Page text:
In her opening address, Ildikó Horváth (the Centre’s Director) highlighted the three aspects that she has been attaching particular importance to since she took up her functions in February 2022. These are meeting the Centre’s clients to become familiar with their way of working, identify their challenges and future needs with regard to multilingualism, and assess how the Centre’s services could best facilitate their operations; interinstitutional and inter-agency cooperation to share knowledge and best practices, and harmonise working methods and seek synergies; and public outreach, which includes sharing the Centre’s expertise with international organisations, universities and other educational institutions, the global translation community, and the public.
Ms Horváth also referred to the Centre’s new Strategy for the period 2024-2027 which takes into account the latest developments in the translation and language service market and gives prominence to the Centre’s role in facilitating multilingualism in the digital age. As part of this Strategy, the Centre will continue to monitor new technologies and integrate them in the best possible way and as early as possible, combining them with the expertise of the Centre’s staff and cooperating with its institutional partners.
In the first presentation following the Director’s welcoming words, the Centre’s Head of the Translation Support Department together with an expert from the Advanced Language Solutions Section outlined the Centre’s recent progresses in machine translation (MT). The Centre has not only invested in developing its own custom machine translation engines in different fields, such as intellectual property, public health and finance, but it has also started implementing a multi-engine MT (MEMT) strategy in 2023. This means that incoming texts are henceforth translated using a mix of engines from different MT providers through a common interface linked to a specifically tailored quality-scoring scheme. The advantage of this is that the outputs are of higher quality and more adapted to the different registers and domains of the source texts than when using a single MT system only.
With the introduction of MT and different services based on MT, such as automatic translation, custom translation, or light post-editing, the Centre has introduced the quality-for-purpose approach. In the subsequent session, the Centre’s Head of the Translation Department therefore presented this quality-for-purpose approach, and showed how the Centre’s linguists ensure quality in their current more complex work environment. This all highlighted the enormous potential of MT, but on its own it is not the magic solution for all. Identifying the purpose of the source text and the target audience plays an important role in determining which service is most suited for a client’s needs. This then has to be backed up by quality post-editing to make the machine translation fit for its intended purpose.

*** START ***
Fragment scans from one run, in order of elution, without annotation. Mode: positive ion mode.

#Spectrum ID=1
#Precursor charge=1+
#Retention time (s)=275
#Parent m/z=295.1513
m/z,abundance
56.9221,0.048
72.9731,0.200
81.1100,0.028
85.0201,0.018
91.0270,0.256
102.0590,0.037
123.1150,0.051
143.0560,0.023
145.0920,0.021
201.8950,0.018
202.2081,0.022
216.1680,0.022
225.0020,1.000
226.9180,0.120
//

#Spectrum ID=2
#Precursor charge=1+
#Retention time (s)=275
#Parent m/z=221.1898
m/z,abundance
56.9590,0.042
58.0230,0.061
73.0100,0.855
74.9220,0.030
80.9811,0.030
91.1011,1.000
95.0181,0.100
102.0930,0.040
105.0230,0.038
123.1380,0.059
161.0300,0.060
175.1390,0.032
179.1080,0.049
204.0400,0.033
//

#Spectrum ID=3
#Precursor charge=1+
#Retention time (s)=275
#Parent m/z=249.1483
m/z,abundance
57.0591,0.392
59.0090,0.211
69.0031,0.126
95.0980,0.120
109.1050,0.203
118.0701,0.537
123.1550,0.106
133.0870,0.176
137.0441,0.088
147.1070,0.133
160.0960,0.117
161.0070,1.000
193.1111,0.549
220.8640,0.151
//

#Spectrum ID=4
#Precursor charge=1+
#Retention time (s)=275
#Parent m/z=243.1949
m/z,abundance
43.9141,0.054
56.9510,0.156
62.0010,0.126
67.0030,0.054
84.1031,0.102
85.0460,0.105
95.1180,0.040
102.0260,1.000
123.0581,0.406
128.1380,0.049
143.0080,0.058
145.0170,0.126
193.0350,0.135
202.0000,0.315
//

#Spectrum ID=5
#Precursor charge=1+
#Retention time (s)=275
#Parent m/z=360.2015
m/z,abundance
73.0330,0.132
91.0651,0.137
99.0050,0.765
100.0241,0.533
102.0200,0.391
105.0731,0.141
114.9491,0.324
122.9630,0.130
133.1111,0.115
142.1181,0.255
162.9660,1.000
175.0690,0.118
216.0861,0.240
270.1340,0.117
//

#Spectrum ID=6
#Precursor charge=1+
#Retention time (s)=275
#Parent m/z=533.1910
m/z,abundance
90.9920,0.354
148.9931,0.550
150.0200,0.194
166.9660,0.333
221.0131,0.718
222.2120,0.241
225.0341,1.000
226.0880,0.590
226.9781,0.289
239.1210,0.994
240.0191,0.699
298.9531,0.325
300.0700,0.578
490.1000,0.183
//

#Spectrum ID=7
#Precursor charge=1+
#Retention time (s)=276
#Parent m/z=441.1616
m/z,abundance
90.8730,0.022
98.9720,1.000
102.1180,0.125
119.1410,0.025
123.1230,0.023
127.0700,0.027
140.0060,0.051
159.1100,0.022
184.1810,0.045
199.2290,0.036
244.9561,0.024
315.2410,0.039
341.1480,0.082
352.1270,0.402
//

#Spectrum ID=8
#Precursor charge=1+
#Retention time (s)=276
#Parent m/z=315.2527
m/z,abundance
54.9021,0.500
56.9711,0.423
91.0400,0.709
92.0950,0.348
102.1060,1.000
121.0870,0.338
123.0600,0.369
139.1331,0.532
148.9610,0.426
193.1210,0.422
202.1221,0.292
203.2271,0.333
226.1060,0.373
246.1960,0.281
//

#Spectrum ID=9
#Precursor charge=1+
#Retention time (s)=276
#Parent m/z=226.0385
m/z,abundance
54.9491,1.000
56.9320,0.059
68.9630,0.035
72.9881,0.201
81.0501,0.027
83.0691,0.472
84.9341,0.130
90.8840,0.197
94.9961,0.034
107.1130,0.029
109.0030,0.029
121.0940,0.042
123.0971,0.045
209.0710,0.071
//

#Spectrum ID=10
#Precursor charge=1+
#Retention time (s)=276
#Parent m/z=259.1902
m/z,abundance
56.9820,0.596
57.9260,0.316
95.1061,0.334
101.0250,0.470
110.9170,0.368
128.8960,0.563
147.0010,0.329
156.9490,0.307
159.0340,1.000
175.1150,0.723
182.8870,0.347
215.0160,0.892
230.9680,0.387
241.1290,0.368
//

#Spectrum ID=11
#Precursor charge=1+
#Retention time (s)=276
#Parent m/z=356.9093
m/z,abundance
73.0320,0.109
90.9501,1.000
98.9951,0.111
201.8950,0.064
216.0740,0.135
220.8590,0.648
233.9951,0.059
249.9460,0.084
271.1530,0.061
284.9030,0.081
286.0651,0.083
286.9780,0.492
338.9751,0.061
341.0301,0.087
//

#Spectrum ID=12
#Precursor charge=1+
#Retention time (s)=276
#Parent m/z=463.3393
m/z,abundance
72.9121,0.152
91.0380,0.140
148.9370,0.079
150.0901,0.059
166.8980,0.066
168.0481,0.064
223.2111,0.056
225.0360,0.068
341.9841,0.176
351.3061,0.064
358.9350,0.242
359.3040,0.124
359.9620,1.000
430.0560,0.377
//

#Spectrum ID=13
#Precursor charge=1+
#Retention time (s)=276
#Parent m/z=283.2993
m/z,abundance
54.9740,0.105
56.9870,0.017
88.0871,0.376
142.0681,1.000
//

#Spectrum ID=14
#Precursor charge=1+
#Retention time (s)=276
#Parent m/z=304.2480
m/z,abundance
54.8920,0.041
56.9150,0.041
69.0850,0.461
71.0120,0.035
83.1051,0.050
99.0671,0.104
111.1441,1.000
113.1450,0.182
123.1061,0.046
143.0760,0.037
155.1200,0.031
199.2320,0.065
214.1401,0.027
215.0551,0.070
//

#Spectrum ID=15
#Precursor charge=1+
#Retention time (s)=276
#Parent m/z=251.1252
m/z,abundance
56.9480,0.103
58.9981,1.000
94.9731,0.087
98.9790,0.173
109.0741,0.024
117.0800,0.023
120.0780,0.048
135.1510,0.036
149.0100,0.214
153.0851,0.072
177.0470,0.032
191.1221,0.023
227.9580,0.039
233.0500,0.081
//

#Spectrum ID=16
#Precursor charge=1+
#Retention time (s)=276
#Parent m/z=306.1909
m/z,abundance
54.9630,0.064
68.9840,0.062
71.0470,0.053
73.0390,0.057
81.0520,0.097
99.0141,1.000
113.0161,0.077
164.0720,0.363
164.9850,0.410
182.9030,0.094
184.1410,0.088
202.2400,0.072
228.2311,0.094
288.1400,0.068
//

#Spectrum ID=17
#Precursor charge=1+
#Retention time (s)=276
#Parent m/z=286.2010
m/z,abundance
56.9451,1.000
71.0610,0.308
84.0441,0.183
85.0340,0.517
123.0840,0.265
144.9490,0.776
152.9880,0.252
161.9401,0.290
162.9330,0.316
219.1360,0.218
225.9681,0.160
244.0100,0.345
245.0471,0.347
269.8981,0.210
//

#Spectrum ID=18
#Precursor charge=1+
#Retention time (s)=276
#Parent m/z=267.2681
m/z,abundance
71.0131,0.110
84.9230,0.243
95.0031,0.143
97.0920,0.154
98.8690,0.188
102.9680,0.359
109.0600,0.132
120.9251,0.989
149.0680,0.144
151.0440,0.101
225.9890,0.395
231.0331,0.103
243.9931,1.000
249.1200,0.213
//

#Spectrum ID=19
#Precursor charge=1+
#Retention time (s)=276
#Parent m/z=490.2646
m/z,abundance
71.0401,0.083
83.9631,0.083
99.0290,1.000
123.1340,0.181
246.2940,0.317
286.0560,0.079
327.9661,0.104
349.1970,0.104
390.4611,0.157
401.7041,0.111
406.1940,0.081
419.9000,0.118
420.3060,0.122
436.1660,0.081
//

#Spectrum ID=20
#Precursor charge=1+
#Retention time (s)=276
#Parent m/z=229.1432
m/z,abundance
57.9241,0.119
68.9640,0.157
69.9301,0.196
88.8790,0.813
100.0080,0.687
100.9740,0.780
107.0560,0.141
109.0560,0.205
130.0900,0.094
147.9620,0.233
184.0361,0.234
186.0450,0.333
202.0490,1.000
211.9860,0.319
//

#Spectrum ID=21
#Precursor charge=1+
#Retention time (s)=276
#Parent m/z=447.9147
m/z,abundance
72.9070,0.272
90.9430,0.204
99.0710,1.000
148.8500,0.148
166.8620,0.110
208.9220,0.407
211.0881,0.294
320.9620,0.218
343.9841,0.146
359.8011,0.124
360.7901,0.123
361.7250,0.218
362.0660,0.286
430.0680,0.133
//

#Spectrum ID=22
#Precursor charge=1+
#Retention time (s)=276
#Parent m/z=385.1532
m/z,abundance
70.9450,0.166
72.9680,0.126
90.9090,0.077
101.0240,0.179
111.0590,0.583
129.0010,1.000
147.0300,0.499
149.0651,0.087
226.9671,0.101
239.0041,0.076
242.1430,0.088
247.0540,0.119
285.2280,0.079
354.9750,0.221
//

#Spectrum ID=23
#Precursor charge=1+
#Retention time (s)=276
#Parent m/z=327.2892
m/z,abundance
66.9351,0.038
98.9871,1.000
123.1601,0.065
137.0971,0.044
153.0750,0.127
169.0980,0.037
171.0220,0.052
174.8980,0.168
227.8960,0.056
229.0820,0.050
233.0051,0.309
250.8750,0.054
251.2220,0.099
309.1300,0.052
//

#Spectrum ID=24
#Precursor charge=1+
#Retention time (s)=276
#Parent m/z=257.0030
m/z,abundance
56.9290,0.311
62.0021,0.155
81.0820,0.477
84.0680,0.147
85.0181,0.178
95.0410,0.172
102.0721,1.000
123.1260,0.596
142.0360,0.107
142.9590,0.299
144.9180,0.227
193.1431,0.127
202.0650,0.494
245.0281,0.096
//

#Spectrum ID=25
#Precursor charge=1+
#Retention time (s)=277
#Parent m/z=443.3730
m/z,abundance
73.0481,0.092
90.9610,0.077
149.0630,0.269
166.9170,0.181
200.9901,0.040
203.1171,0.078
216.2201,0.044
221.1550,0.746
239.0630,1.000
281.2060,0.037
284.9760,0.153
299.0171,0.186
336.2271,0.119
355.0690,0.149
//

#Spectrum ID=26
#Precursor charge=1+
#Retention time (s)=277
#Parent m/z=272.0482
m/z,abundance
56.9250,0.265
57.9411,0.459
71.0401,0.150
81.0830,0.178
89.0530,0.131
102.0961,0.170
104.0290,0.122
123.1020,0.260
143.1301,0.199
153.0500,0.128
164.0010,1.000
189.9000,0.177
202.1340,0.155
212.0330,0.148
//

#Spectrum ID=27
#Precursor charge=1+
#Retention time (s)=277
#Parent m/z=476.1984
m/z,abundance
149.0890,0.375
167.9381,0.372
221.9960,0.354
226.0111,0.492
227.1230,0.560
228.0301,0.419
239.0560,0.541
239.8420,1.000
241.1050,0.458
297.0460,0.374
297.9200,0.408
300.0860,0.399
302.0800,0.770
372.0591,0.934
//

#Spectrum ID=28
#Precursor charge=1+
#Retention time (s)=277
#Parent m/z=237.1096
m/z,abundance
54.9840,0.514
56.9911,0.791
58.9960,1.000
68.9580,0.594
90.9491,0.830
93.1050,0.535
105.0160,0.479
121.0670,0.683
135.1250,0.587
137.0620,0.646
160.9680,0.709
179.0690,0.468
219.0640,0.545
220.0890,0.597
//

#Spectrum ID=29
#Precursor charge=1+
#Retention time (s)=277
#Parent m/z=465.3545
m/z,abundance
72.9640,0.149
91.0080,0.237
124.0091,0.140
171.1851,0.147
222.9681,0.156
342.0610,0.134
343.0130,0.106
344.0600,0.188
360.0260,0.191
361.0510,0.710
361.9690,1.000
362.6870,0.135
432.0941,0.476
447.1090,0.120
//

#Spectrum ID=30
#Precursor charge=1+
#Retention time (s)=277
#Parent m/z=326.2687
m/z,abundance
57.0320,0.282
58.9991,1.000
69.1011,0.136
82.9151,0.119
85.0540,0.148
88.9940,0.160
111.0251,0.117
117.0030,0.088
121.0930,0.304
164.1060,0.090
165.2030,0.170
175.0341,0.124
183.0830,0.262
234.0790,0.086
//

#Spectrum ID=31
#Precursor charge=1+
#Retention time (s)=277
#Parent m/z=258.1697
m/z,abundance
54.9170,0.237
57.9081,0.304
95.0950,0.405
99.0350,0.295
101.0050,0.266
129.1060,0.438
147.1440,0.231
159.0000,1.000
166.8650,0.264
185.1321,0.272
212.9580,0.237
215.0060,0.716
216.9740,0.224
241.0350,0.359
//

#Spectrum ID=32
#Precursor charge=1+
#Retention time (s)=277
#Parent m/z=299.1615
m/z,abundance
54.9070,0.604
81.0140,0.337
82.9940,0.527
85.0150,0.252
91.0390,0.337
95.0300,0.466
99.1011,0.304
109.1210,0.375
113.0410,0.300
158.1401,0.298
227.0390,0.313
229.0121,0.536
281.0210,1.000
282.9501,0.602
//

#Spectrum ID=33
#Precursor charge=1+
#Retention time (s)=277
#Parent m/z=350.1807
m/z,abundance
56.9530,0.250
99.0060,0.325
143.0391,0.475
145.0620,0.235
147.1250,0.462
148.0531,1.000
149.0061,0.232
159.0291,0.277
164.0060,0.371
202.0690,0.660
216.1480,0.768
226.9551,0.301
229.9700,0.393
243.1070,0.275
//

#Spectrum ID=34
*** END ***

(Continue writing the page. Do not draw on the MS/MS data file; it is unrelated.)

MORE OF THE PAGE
The focus of the second part of the meeting was on best practice exchange. The presentation by the European Labour Authority (ELA) provided plenty of food for thought for all those who work regularly with national competent authorities and wish to make best use of their translation budget. From the very beginning of its operations, ELA took the step of contacting the Centre to discuss a workflow to facilitate the handling of translation requests between them, their national authorities, and the Centre. The workflow, developed together and called the ELA Translation Facility, has been up and running for a bit more than two years now. This Facility enables Member State authorities to create translation requests on the Centre’s Client Portal for texts complying with predefined eligibility criteria. The ELA validates these requests and controls the budgetary consumption per Member State.
The final presentation was given by two of the Centre’s workflow administrators, who are regularly dealing with clients’ incoming requests and feedback and are often exposed to questions from their side or come across particular issues when they look into the requests. In their presentation, they provided their expert input on how these requests could or should be addressed in the future to ensure that the workflow runs smoothly and guarantees optimal service quality.
Before closing the meeting, the Centre’s Head of External Relations and Communications briefly drew the participants’ attention to the Guidelines and template for EU Agencies’ multilingual policies elaborated in 2022 by a working group of the EU Agencies’ Heads of Communication and Information Network (HCIN). She encouraged everyone to have a look at the document and to discuss the ideas presented therein with their colleagues to see how language policies and approaches to multilingualism could be adapted and harmonised across the EU Agencies in the future.
The lively rounds of Q&A following each presentation proved once more the usefulness of this Translation Contact Network as a forum for sharing knowledge, experience and best practices among stakeholders.